Prosecuting Background Check and Straw Purchase Violations Depends on State Law
Study examined prosecutions following tougher sentencing for ‘straw arm’ purchases in Pennsylvania and a Maryland court decision that redefined private firearm transfers
A new study from the Johns Hopkins Bloomberg School of Public Health found that prosecutions in Pennsylvania for violating the state’s straw purchase law increased by nearly 16 times following the 2012 passage of a law requiring a mandatory minimum five-year sentence for individuals convicted of multiple straw purchase violations. So-called straw purchases involve a prohibited person, such as someone with a criminal record, enlisting the aid of another person to buy the firearm on their behalf.
In Maryland, prosecutions for background check violations decreased by nearly half following the 2006 Chow v. State of Maryland decision that concluded that temporary gratuitous loans of firearms, where no money changed hands, were not ‘transfers.’ Following this decision, state prosecutors had to prove that a firearm recovered from someone other than the registered purchaser had been permanently transferred, not merely loaned.
Federal law only requires a firearm purchaser to pass a background check when the firearm is purchased from a federally licensed gun dealer. Comprehensive background check (CBC) policies extend background check and recordkeeping requirements to transfers by private, unlicensed sellers to screen out prohibited purchasers. As of September 2017, up to nineteen states, including Maryland and Pennsylvania, and the District of Columbia have CBC laws requiring a background check when a handgun is transferred.
Federal law also prohibits straw purchases; however, federal prosecution of straw purchasers is extremely rare. Much like background check laws, some states have enacted their own laws regarding straw purchases.
This new research, published online in Injury Prevention, was a collaboration between researchers with the Johns Hopkins Center for Gun Policy and Research, which is based at the Bloomberg School, and the University of California, Davis Violence Prevention Research Program. It is believed to be the first study to assess enforcement of state laws related to the private transfer of firearms.
For their study, the researchers looked at prosecutions in state courts in Pennsylvania from 2006-2015 and in Maryland from 1996-2014.
“The impact of comprehensive background check and straw purchase laws depend on proper implementation and sufficient enforcement action against law violators,” says Cassandra Crifasi, PhD, MPH, assistant professor with the Johns Hopkins Center for Gun Policy and Research and the paper’s lead author. “Unfortunately, enforcement and implementation are two often overlooked components of gun safety legislation. Prosecutors’ decisions to bring charges against law violators are going to be influenced by the magnitude of the penalty or the ease of getting a conviction.”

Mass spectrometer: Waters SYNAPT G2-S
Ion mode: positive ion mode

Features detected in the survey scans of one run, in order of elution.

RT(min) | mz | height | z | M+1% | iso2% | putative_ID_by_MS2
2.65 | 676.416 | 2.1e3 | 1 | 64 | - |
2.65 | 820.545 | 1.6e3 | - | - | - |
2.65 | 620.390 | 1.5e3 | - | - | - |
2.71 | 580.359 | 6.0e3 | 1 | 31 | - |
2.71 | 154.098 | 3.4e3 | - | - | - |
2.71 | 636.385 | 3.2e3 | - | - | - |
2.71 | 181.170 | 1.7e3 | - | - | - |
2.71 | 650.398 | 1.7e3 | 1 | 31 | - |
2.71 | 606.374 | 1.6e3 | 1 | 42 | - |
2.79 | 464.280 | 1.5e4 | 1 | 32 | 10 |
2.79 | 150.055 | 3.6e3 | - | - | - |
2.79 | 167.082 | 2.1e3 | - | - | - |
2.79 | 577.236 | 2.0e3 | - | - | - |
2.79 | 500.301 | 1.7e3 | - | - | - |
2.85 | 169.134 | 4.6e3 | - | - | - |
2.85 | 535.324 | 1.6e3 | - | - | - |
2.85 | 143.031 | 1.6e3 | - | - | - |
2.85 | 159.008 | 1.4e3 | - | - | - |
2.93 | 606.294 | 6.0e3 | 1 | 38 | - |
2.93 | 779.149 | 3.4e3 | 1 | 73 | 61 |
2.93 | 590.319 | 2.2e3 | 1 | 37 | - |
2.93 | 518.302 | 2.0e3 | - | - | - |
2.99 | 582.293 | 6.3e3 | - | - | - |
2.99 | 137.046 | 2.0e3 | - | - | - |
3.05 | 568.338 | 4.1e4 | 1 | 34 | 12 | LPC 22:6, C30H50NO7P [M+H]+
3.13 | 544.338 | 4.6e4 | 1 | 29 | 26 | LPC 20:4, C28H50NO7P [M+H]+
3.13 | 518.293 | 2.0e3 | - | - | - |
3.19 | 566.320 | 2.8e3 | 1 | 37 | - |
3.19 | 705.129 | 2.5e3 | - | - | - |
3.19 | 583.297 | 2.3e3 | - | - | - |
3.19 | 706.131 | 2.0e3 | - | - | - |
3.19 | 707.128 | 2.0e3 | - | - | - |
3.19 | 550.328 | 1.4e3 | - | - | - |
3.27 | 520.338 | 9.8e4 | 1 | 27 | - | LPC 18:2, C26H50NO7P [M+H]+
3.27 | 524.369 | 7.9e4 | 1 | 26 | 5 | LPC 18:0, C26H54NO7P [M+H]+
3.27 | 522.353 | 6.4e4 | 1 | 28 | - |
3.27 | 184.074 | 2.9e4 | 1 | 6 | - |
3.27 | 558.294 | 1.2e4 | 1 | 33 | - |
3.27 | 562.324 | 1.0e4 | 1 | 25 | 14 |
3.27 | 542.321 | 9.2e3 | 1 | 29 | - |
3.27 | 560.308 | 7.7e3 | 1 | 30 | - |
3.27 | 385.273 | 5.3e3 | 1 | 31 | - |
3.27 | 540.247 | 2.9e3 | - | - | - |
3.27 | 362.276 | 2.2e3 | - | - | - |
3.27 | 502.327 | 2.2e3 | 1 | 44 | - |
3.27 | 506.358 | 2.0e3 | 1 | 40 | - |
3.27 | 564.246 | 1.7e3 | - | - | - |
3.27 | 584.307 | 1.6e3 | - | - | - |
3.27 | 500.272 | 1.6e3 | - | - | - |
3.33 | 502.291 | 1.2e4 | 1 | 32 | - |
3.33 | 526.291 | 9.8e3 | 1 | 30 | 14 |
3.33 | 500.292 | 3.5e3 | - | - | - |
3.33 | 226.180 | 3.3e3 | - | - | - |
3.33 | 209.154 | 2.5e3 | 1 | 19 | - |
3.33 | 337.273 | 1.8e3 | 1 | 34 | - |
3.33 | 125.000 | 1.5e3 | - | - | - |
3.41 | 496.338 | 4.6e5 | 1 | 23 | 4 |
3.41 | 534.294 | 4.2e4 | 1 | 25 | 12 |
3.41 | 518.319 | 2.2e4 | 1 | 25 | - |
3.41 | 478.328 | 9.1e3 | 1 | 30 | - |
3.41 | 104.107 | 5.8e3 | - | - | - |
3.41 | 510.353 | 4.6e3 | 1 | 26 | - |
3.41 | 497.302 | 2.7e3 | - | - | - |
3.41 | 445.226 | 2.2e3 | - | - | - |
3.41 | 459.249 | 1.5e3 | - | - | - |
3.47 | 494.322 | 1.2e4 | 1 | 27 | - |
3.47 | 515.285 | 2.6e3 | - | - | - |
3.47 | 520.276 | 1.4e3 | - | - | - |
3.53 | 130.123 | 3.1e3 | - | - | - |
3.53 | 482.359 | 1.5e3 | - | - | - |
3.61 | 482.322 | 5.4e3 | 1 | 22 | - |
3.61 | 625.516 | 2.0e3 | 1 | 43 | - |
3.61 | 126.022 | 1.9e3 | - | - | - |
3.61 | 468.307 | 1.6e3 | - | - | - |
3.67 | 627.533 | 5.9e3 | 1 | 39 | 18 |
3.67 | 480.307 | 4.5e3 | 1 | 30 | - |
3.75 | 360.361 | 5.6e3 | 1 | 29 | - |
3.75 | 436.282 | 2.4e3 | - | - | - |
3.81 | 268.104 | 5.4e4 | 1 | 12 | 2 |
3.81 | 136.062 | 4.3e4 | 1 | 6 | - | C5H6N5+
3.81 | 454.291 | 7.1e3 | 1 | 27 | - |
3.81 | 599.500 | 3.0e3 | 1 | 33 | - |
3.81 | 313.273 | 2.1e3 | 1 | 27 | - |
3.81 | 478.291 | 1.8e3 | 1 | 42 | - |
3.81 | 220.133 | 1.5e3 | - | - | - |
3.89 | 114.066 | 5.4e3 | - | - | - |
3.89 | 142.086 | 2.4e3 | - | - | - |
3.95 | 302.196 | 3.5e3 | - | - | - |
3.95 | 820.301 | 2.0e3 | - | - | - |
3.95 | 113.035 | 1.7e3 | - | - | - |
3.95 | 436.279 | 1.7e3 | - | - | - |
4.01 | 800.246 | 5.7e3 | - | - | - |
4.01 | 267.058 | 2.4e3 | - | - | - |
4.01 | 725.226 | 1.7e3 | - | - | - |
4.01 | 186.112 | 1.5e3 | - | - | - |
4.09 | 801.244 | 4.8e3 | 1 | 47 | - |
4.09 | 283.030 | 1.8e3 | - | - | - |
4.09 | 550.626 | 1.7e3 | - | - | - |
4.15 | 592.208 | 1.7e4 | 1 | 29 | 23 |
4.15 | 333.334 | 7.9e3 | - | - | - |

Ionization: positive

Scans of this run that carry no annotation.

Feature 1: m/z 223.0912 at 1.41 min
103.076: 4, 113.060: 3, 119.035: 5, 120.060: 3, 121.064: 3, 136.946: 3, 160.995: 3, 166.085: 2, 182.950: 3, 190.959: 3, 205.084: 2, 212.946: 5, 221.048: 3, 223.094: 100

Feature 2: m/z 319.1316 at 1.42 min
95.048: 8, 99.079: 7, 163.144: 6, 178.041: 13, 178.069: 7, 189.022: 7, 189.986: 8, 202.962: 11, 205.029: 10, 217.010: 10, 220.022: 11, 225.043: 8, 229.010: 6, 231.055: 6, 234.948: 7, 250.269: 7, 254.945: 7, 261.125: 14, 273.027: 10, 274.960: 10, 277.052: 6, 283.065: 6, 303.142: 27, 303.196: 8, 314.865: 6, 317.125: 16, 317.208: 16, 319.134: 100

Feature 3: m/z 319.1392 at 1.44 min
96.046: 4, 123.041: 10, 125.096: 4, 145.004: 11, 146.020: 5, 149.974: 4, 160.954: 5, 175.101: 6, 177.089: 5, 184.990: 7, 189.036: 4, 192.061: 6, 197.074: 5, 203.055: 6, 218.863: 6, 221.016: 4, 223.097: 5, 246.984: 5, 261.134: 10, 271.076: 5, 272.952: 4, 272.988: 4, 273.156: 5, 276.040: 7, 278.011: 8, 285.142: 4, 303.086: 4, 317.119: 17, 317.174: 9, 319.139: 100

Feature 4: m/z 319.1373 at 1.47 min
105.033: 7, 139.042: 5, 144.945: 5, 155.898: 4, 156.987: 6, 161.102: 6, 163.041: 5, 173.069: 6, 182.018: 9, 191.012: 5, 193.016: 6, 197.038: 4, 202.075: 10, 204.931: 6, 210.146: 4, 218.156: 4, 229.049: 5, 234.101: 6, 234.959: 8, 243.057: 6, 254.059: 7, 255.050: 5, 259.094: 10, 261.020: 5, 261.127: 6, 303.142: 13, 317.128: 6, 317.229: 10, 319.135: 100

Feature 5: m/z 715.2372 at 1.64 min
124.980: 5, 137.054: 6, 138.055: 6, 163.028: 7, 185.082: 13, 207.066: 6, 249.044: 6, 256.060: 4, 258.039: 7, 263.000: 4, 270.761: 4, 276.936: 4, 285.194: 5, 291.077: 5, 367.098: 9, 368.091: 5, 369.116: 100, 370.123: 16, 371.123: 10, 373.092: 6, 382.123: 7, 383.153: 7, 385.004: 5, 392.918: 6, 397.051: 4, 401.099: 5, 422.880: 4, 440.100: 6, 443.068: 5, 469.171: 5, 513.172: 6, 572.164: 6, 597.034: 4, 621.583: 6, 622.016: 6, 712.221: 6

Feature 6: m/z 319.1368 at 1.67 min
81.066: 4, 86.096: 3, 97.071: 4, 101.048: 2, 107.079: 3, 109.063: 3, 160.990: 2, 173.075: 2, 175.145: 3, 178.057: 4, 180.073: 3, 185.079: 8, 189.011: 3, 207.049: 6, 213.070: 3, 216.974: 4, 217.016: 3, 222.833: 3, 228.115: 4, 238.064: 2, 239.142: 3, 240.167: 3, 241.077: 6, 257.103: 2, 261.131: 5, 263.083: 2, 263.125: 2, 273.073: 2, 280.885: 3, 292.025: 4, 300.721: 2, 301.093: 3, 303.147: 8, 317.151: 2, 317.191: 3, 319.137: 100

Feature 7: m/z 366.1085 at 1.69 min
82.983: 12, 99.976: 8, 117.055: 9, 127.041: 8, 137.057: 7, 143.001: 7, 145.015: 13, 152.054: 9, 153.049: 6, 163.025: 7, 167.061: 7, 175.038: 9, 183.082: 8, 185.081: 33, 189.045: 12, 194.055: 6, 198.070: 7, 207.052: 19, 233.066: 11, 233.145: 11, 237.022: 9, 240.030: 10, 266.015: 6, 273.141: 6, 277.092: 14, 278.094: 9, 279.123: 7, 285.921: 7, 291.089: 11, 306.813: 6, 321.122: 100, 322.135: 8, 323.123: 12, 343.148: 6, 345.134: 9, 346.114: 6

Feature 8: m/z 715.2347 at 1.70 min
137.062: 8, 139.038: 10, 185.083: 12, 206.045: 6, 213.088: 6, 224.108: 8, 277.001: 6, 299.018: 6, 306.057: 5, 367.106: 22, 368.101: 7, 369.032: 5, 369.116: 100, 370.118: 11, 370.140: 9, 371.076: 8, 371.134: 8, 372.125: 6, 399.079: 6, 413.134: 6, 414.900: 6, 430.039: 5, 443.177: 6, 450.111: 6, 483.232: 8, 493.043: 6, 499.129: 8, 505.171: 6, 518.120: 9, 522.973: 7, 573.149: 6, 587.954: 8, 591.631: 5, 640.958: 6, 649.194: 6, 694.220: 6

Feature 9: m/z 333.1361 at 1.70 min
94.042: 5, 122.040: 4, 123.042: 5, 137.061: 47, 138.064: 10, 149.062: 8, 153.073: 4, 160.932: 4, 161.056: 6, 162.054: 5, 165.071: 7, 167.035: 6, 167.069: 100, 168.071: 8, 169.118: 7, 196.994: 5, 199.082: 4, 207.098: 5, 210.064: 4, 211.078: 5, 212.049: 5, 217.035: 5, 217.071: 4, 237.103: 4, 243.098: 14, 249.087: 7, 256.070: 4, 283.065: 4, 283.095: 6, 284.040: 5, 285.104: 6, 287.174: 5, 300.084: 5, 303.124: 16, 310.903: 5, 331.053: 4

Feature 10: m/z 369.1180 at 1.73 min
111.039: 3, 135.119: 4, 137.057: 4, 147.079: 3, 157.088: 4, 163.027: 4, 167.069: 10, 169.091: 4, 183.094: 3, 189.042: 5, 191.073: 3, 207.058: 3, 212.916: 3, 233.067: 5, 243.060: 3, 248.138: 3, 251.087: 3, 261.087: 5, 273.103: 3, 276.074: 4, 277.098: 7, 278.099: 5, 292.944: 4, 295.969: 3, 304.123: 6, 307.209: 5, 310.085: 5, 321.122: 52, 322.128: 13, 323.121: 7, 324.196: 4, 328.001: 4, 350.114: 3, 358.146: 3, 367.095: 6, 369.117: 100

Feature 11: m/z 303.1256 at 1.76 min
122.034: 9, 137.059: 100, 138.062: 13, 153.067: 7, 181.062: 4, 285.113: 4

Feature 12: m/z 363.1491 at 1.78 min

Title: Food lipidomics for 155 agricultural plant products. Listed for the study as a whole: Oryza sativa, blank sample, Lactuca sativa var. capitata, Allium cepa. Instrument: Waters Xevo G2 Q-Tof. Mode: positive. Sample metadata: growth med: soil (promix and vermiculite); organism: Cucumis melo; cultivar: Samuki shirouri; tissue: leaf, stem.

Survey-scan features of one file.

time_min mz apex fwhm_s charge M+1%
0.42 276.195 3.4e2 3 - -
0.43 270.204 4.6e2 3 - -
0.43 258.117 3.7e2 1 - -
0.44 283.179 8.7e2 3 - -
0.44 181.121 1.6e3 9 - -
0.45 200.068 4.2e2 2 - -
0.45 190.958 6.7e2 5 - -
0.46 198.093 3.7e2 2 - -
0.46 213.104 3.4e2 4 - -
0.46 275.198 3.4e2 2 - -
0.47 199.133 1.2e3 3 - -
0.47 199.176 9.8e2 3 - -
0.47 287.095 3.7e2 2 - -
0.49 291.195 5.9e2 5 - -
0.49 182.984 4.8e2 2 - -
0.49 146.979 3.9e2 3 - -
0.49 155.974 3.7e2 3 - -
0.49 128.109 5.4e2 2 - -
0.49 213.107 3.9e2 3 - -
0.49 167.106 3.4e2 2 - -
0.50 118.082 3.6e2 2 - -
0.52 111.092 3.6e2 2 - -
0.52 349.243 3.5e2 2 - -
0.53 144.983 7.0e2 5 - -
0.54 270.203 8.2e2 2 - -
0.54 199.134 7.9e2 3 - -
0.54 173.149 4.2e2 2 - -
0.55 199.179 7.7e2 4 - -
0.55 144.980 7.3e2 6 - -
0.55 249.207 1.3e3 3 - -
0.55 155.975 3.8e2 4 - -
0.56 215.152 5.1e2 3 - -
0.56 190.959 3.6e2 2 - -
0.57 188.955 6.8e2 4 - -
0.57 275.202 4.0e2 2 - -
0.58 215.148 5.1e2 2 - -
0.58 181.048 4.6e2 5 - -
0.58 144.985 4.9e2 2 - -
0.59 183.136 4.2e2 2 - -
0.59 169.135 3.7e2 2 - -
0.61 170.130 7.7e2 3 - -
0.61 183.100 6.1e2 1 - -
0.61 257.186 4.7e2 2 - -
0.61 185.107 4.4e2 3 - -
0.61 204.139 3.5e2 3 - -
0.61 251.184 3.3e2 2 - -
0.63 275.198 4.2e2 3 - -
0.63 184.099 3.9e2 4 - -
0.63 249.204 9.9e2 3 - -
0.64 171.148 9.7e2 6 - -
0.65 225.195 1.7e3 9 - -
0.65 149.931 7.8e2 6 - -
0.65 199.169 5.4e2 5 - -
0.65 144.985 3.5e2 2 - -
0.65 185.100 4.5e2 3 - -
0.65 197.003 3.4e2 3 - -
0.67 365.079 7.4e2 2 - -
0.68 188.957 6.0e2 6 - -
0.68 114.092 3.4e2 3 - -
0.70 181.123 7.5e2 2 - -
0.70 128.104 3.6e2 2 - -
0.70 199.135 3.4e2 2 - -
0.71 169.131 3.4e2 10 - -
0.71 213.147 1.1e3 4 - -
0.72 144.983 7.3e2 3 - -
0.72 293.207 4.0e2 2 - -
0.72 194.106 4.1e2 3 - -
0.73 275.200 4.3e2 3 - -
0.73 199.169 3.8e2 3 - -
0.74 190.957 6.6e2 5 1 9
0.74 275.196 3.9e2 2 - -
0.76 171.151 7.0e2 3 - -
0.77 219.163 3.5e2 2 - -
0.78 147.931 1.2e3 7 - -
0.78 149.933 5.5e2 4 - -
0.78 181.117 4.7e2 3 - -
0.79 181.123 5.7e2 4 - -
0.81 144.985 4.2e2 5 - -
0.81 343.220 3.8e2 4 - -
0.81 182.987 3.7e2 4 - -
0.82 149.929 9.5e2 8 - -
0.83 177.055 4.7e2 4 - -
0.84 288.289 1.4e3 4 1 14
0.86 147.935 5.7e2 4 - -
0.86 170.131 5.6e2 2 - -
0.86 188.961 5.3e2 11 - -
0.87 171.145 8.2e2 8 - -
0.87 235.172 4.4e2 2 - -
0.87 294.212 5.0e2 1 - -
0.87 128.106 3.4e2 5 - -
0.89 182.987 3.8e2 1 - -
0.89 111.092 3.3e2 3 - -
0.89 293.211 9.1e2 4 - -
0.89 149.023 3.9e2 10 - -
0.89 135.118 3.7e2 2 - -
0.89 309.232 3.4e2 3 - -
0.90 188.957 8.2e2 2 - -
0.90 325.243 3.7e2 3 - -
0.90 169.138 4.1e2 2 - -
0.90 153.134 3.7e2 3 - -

Following the Chow v. State decision in Maryland, prosecutors had a more difficult time building a case against individuals suspected of violating the state’s CBC law.
“It appears this decision led to fewer cases being pursued than would have been expected had the interpretation of the law not changed, as prosecutors may not take on cases they are likely to lose,” says Crifasi. “By comparison, what happened in Pennsylvania shows that stronger penalties for violations increase the incentive for prosecutors to build cases against individuals suspected of engaging in multiple straw purchases. Policies that lead to more prosecutions of background check and straw purchase violations should be considered by lawmakers invested in reducing gun violence in their communities. ”
“Changes in the legal environment and enforcement of firearm transfer laws in Pennsylvania and Maryland” was written by Cassandra K. Crifasi, Molly Merrill-Francis, Daniel W. Webster, Garen J. Wintemute and Jon S. Vernick. All researchers are with the Johns Hopkins Center for Gun Policy and Research, with the exception of Dr. Wintemute, who is with the Violence Prevention Research Program, Department of Emergency Medicine, University of California, Davis.
Funding for the research came from the Joyce Foundation.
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Johns Hopkins Bloomberg School of Public Health: Barbara Benham at (410) 614-6029 or firstname.lastname@example.org.